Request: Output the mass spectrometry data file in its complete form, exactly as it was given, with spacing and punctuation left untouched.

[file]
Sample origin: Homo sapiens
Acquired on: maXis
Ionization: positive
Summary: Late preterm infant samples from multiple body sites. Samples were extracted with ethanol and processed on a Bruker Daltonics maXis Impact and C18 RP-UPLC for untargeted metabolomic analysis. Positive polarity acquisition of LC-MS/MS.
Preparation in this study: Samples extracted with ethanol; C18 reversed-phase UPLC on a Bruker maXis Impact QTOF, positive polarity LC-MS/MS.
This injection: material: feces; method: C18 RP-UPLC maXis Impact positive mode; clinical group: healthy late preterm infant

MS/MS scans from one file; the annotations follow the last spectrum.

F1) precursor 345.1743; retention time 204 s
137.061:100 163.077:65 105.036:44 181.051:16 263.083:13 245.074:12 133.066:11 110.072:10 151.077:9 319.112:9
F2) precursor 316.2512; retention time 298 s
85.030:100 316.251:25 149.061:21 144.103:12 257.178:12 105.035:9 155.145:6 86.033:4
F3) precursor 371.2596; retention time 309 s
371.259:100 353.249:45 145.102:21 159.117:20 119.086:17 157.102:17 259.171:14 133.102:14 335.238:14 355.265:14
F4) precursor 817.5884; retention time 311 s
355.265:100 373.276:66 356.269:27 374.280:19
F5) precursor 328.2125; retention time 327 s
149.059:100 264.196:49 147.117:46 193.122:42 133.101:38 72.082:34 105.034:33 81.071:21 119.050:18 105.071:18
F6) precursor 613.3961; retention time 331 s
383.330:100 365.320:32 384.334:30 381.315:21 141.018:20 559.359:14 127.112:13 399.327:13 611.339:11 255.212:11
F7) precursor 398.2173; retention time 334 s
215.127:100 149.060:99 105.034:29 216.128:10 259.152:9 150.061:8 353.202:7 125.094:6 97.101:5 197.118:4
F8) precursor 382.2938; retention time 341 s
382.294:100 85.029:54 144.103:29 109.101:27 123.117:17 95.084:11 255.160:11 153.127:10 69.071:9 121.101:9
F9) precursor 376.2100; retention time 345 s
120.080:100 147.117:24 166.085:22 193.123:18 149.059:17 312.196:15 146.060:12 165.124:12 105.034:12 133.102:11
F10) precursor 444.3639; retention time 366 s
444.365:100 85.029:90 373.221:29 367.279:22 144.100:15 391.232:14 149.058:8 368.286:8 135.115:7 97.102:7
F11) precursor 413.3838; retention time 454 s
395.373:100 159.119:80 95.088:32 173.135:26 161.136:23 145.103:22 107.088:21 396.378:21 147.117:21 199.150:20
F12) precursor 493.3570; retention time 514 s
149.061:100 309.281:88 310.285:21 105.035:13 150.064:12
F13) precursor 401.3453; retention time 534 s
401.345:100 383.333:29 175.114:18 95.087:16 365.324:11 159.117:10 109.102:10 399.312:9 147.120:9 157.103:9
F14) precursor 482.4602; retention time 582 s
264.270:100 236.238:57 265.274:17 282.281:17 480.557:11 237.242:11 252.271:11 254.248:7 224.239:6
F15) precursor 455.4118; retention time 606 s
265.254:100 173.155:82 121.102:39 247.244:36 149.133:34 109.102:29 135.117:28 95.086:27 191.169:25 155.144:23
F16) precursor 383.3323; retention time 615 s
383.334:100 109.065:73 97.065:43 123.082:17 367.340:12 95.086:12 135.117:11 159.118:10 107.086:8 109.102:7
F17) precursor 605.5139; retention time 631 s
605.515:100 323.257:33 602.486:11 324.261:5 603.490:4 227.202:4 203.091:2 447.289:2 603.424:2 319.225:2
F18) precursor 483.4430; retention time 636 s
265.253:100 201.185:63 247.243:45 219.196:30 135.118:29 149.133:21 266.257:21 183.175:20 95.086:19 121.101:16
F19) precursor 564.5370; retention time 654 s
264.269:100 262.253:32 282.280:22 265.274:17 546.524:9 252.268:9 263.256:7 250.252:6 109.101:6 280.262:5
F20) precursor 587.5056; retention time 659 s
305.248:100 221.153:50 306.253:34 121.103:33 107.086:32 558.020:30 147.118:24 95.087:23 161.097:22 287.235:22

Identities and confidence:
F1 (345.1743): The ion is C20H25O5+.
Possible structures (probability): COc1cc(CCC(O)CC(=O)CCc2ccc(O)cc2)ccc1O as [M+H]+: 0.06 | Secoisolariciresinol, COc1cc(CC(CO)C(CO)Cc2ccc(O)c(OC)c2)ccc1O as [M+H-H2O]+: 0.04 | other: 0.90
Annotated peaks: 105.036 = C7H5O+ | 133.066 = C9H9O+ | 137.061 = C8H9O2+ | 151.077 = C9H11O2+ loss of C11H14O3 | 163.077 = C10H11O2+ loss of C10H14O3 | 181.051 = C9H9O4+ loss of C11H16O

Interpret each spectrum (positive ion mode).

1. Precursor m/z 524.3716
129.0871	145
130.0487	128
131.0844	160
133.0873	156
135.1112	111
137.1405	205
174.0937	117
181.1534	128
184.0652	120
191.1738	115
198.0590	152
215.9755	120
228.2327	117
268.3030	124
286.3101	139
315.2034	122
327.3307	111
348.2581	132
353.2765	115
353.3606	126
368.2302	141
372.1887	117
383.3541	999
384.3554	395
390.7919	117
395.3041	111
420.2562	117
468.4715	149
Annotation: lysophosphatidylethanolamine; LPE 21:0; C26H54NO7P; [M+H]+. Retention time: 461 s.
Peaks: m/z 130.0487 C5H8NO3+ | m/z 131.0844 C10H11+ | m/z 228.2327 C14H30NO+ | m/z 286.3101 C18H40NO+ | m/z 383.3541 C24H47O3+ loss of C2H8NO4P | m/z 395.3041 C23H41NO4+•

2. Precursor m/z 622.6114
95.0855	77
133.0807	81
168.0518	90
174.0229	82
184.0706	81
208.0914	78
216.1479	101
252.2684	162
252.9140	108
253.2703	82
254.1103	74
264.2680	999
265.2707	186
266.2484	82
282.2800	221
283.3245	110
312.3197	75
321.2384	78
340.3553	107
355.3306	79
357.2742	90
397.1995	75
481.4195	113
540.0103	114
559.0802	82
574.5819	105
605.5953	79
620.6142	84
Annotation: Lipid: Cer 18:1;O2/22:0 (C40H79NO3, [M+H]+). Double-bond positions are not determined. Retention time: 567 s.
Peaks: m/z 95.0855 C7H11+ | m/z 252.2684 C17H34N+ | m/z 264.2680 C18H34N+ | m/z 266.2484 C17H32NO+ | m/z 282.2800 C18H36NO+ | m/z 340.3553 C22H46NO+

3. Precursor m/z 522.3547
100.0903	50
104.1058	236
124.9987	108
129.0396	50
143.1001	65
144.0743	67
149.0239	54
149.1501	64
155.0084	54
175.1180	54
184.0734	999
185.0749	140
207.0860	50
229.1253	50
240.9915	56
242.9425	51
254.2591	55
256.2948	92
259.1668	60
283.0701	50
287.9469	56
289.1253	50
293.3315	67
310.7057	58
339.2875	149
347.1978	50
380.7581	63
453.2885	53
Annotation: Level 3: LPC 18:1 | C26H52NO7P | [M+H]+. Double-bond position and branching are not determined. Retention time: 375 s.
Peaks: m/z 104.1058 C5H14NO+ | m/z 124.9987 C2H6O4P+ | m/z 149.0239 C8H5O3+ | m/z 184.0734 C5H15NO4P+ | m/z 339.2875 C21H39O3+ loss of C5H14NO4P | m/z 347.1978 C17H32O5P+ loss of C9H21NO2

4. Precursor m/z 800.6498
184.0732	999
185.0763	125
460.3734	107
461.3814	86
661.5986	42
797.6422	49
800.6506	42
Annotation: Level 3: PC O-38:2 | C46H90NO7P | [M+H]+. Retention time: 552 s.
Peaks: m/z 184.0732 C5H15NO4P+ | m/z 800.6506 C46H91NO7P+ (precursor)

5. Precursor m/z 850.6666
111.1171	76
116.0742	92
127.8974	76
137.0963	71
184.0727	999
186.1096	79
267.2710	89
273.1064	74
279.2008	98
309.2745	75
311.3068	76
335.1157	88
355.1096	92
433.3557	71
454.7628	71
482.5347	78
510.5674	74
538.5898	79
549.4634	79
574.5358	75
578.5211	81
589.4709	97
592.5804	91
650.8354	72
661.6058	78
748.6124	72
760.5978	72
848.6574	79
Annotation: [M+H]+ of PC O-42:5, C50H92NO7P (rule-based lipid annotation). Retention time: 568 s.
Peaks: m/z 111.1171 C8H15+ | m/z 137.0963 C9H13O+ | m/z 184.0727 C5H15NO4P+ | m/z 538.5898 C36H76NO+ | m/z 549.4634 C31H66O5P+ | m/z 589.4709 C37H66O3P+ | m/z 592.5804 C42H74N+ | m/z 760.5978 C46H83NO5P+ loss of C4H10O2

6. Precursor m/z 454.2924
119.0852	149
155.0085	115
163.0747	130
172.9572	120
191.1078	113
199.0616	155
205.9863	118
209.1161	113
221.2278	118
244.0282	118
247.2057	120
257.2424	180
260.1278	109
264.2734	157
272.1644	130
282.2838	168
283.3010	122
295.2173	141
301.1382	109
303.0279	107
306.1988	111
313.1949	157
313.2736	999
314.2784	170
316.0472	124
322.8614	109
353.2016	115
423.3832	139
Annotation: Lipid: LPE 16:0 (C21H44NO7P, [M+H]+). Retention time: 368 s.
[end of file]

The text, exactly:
Sample origin: Homo sapiens
Acquired on: maXis
Ionization: positive
Summary: Late preterm infant samples from multiple body sites. Samples were extracted with ethanol and processed on a Bruker Daltonics maXis Impact and C18 RP-UPLC for untargeted metabolomic analysis. Positive polarity acquisition of LC-MS/MS.
Preparation in this study: Samples extracted with ethanol; C18 reversed-phase UPLC on a Bruker maXis Impact QTOF, positive polarity LC-MS/MS.
This injection: material: feces; method: C18 RP-UPLC maXis Impact positive mode; clinical group: healthy late preterm infant

MS/MS scans from one file; the annotations follow the last spectrum.

F1) precursor 345.1743; retention time 204 s
137.061:100 163.077:65 105.036:44 181.051:16 263.083:13 245.074:12 133.066:11 110.072:10 151.077:9 319.112:9
F2) precursor 316.2512; retention time 298 s
85.030:100 316.251:25 149.061:21 144.103:12 257.178:12 105.035:9 155.145:6 86.033:4
F3) precursor 371.2596; retention time 309 s
371.259:100 353.249:45 145.102:21 159.117:20 119.086:17 157.102:17 259.171:14 133.102:14 335.238:14 355.265:14
F4) precursor 817.5884; retention time 311 s
355.265:100 373.276:66 356.269:27 374.280:19
F5) precursor 328.2125; retention time 327 s
149.059:100 264.196:49 147.117:46 193.122:42 133.101:38 72.082:34 105.034:33 81.071:21 119.050:18 105.071:18
F6) precursor 613.3961; retention time 331 s
383.330:100 365.320:32 384.334:30 381.315:21 141.018:20 559.359:14 127.112:13 399.327:13 611.339:11 255.212:11
F7) precursor 398.2173; retention time 334 s
215.127:100 149.060:99 105.034:29 216.128:10 259.152:9 150.061:8 353.202:7 125.094:6 97.101:5 197.118:4
F8) precursor 382.2938; retention time 341 s
382.294:100 85.029:54 144.103:29 109.101:27 123.117:17 95.084:11 255.160:11 153.127:10 69.071:9 121.101:9
F9) precursor 376.2100; retention time 345 s
120.080:100 147.117:24 166.085:22 193.123:18 149.059:17 312.196:15 146.060:12 165.124:12 105.034:12 133.102:11
F10) precursor 444.3639; retention time 366 s
444.365:100 85.029:90 373.221:29 367.279:22 144.100:15 391.232:14 149.058:8 368.286:8 135.115:7 97.102:7
F11) precursor 413.3838; retention time 454 s
395.373:100 159.119:80 95.088:32 173.135:26 161.136:23 145.103:22 107.088:21 396.378:21 147.117:21 199.150:20
F12) precursor 493.3570; retention time 514 s
149.061:100 309.281:88 310.285:21 105.035:13 150.064:12
F13) precursor 401.3453; retention time 534 s
401.345:100 383.333:29 175.114:18 95.087:16 365.324:11 159.117:10 109.102:10 399.312:9 147.120:9 157.103:9
F14) precursor 482.4602; retention time 582 s
264.270:100 236.238:57 265.274:17 282.281:17 480.557:11 237.242:11 252.271:11 254.248:7 224.239:6
F15) precursor 455.4118; retention time 606 s
265.254:100 173.155:82 121.102:39 247.244:36 149.133:34 109.102:29 135.117:28 95.086:27 191.169:25 155.144:23
F16) precursor 383.3323; retention time 615 s
383.334:100 109.065:73 97.065:43 123.082:17 367.340:12 95.086:12 135.117:11 159.118:10 107.086:8 109.102:7
F17) precursor 605.5139; retention time 631 s
605.515:100 323.257:33 602.486:11 324.261:5 603.490:4 227.202:4 203.091:2 447.289:2 603.424:2 319.225:2
F18) precursor 483.4430; retention time 636 s
265.253:100 201.185:63 247.243:45 219.196:30 135.118:29 149.133:21 266.257:21 183.175:20 95.086:19 121.101:16
F19) precursor 564.5370; retention time 654 s
264.269:100 262.253:32 282.280:22 265.274:17 546.524:9 252.268:9 263.256:7 250.252:6 109.101:6 280.262:5
F20) precursor 587.5056; retention time 659 s
305.248:100 221.153:50 306.253:34 121.103:33 107.086:32 558.020:30 147.118:24 95.087:23 161.097:22 287.235:22

Identities and confidence:
F1 (345.1743): The ion is C20H25O5+.
Possible structures (probability): COc1cc(CCC(O)CC(=O)CCc2ccc(O)cc2)ccc1O as [M+H]+: 0.06 | Secoisolariciresinol, COc1cc(CC(CO)C(CO)Cc2ccc(O)c(OC)c2)ccc1O as [M+H-H2O]+: 0.04 | other: 0.90
Annotated peaks: 105.036 = C7H5O+ | 133.066 = C9H9O+ | 137.061 = C8H9O2+ | 151.077 = C9H11O2+ loss of C11H14O3 | 163.077 = C10H11O2+ loss of C10H14O3 | 181.051 = C9H9O4+ loss of C11H16O

Interpret each spectrum (positive ion mode).

1. Precursor m/z 524.3716
129.0871	145
130.0487	128
131.0844	160
133.0873	156
135.1112	111
137.1405	205
174.0937	117
181.1534	128
184.0652	120
191.1738	115
198.0590	152
215.9755	120
228.2327	117
268.3030	124
286.3101	139
315.2034	122
327.3307	111
348.2581	132
353.2765	115
353.3606	126
368.2302	141
372.1887	117
383.3541	999
384.3554	395
390.7919	117
395.3041	111
420.2562	117
468.4715	149
Annotation: lysophosphatidylethanolamine; LPE 21:0; C26H54NO7P; [M+H]+. Retention time: 461 s.
Peaks: m/z 130.0487 C5H8NO3+ | m/z 131.0844 C10H11+ | m/z 228.2327 C14H30NO+ | m/z 286.3101 C18H40NO+ | m/z 383.3541 C24H47O3+ loss of C2H8NO4P | m/z 395.3041 C23H41NO4+•

2. Precursor m/z 622.6114
95.0855	77
133.0807	81
168.0518	90
174.0229	82
184.0706	81
208.0914	78
216.1479	101
252.2684	162
252.9140	108
253.2703	82
254.1103	74
264.2680	999
265.2707	186
266.2484	82
282.2800	221
283.3245	110
312.3197	75
321.2384	78
340.3553	107
355.3306	79
357.2742	90
397.1995	75
481.4195	113
540.0103	114
559.0802	82
574.5819	105
605.5953	79
620.6142	84
Annotation: Lipid: Cer 18:1;O2/22:0 (C40H79NO3, [M+H]+). Double-bond positions are not determined. Retention time: 567 s.
Peaks: m/z 95.0855 C7H11+ | m/z 252.2684 C17H34N+ | m/z 264.2680 C18H34N+ | m/z 266.2484 C17H32NO+ | m/z 282.2800 C18H36NO+ | m/z 340.3553 C22H46NO+

3. Precursor m/z 522.3547
100.0903	50
104.1058	236
124.9987	108
129.0396	50
143.1001	65
144.0743	67
149.0239	54
149.1501	64
155.0084	54
175.1180	54
184.0734	999
185.0749	140
207.0860	50
229.1253	50
240.9915	56
242.9425	51
254.2591	55
256.2948	92
259.1668	60
283.0701	50
287.9469	56
289.1253	50
293.3315	67
310.7057	58
339.2875	149
347.1978	50
380.7581	63
453.2885	53
Annotation: Level 3: LPC 18:1 | C26H52NO7P | [M+H]+. Double-bond position and branching are not determined. Retention time: 375 s.
Peaks: m/z 104.1058 C5H14NO+ | m/z 124.9987 C2H6O4P+ | m/z 149.0239 C8H5O3+ | m/z 184.0734 C5H15NO4P+ | m/z 339.2875 C21H39O3+ loss of C5H14NO4P | m/z 347.1978 C17H32O5P+ loss of C9H21NO2

4. Precursor m/z 800.6498
184.0732	999
185.0763	125
460.3734	107
461.3814	86
661.5986	42
797.6422	49
800.6506	42
Annotation: Level 3: PC O-38:2 | C46H90NO7P | [M+H]+. Retention time: 552 s.
Peaks: m/z 184.0732 C5H15NO4P+ | m/z 800.6506 C46H91NO7P+ (precursor)

5. Precursor m/z 850.6666
111.1171	76
116.0742	92
127.8974	76
137.0963	71
184.0727	999
186.1096	79
267.2710	89
273.1064	74
279.2008	98
309.2745	75
311.3068	76
335.1157	88
355.1096	92
433.3557	71
454.7628	71
482.5347	78
510.5674	74
538.5898	79
549.4634	79
574.5358	75
578.5211	81
589.4709	97
592.5804	91
650.8354	72
661.6058	78
748.6124	72
760.5978	72
848.6574	79
Annotation: [M+H]+ of PC O-42:5, C50H92NO7P (rule-based lipid annotation). Retention time: 568 s.
Peaks: m/z 111.1171 C8H15+ | m/z 137.0963 C9H13O+ | m/z 184.0727 C5H15NO4P+ | m/z 538.5898 C36H76NO+ | m/z 549.4634 C31H66O5P+ | m/z 589.4709 C37H66O3P+ | m/z 592.5804 C42H74N+ | m/z 760.5978 C46H83NO5P+ loss of C4H10O2

6. Precursor m/z 454.2924
119.0852	149
155.0085	115
163.0747	130
172.9572	120
191.1078	113
199.0616	155
205.9863	118
209.1161	113
221.2278	118
244.0282	118
247.2057	120
257.2424	180
260.1278	109
264.2734	157
272.1644	130
282.2838	168
283.3010	122
295.2173	141
301.1382	109
303.0279	107
306.1988	111
313.1949	157
313.2736	999
314.2784	170
316.0472	124
322.8614	109
353.2016	115
423.3832	139
Annotation: Lipid: LPE 16:0 (C21H44NO7P, [M+H]+). Retention time: 368 s.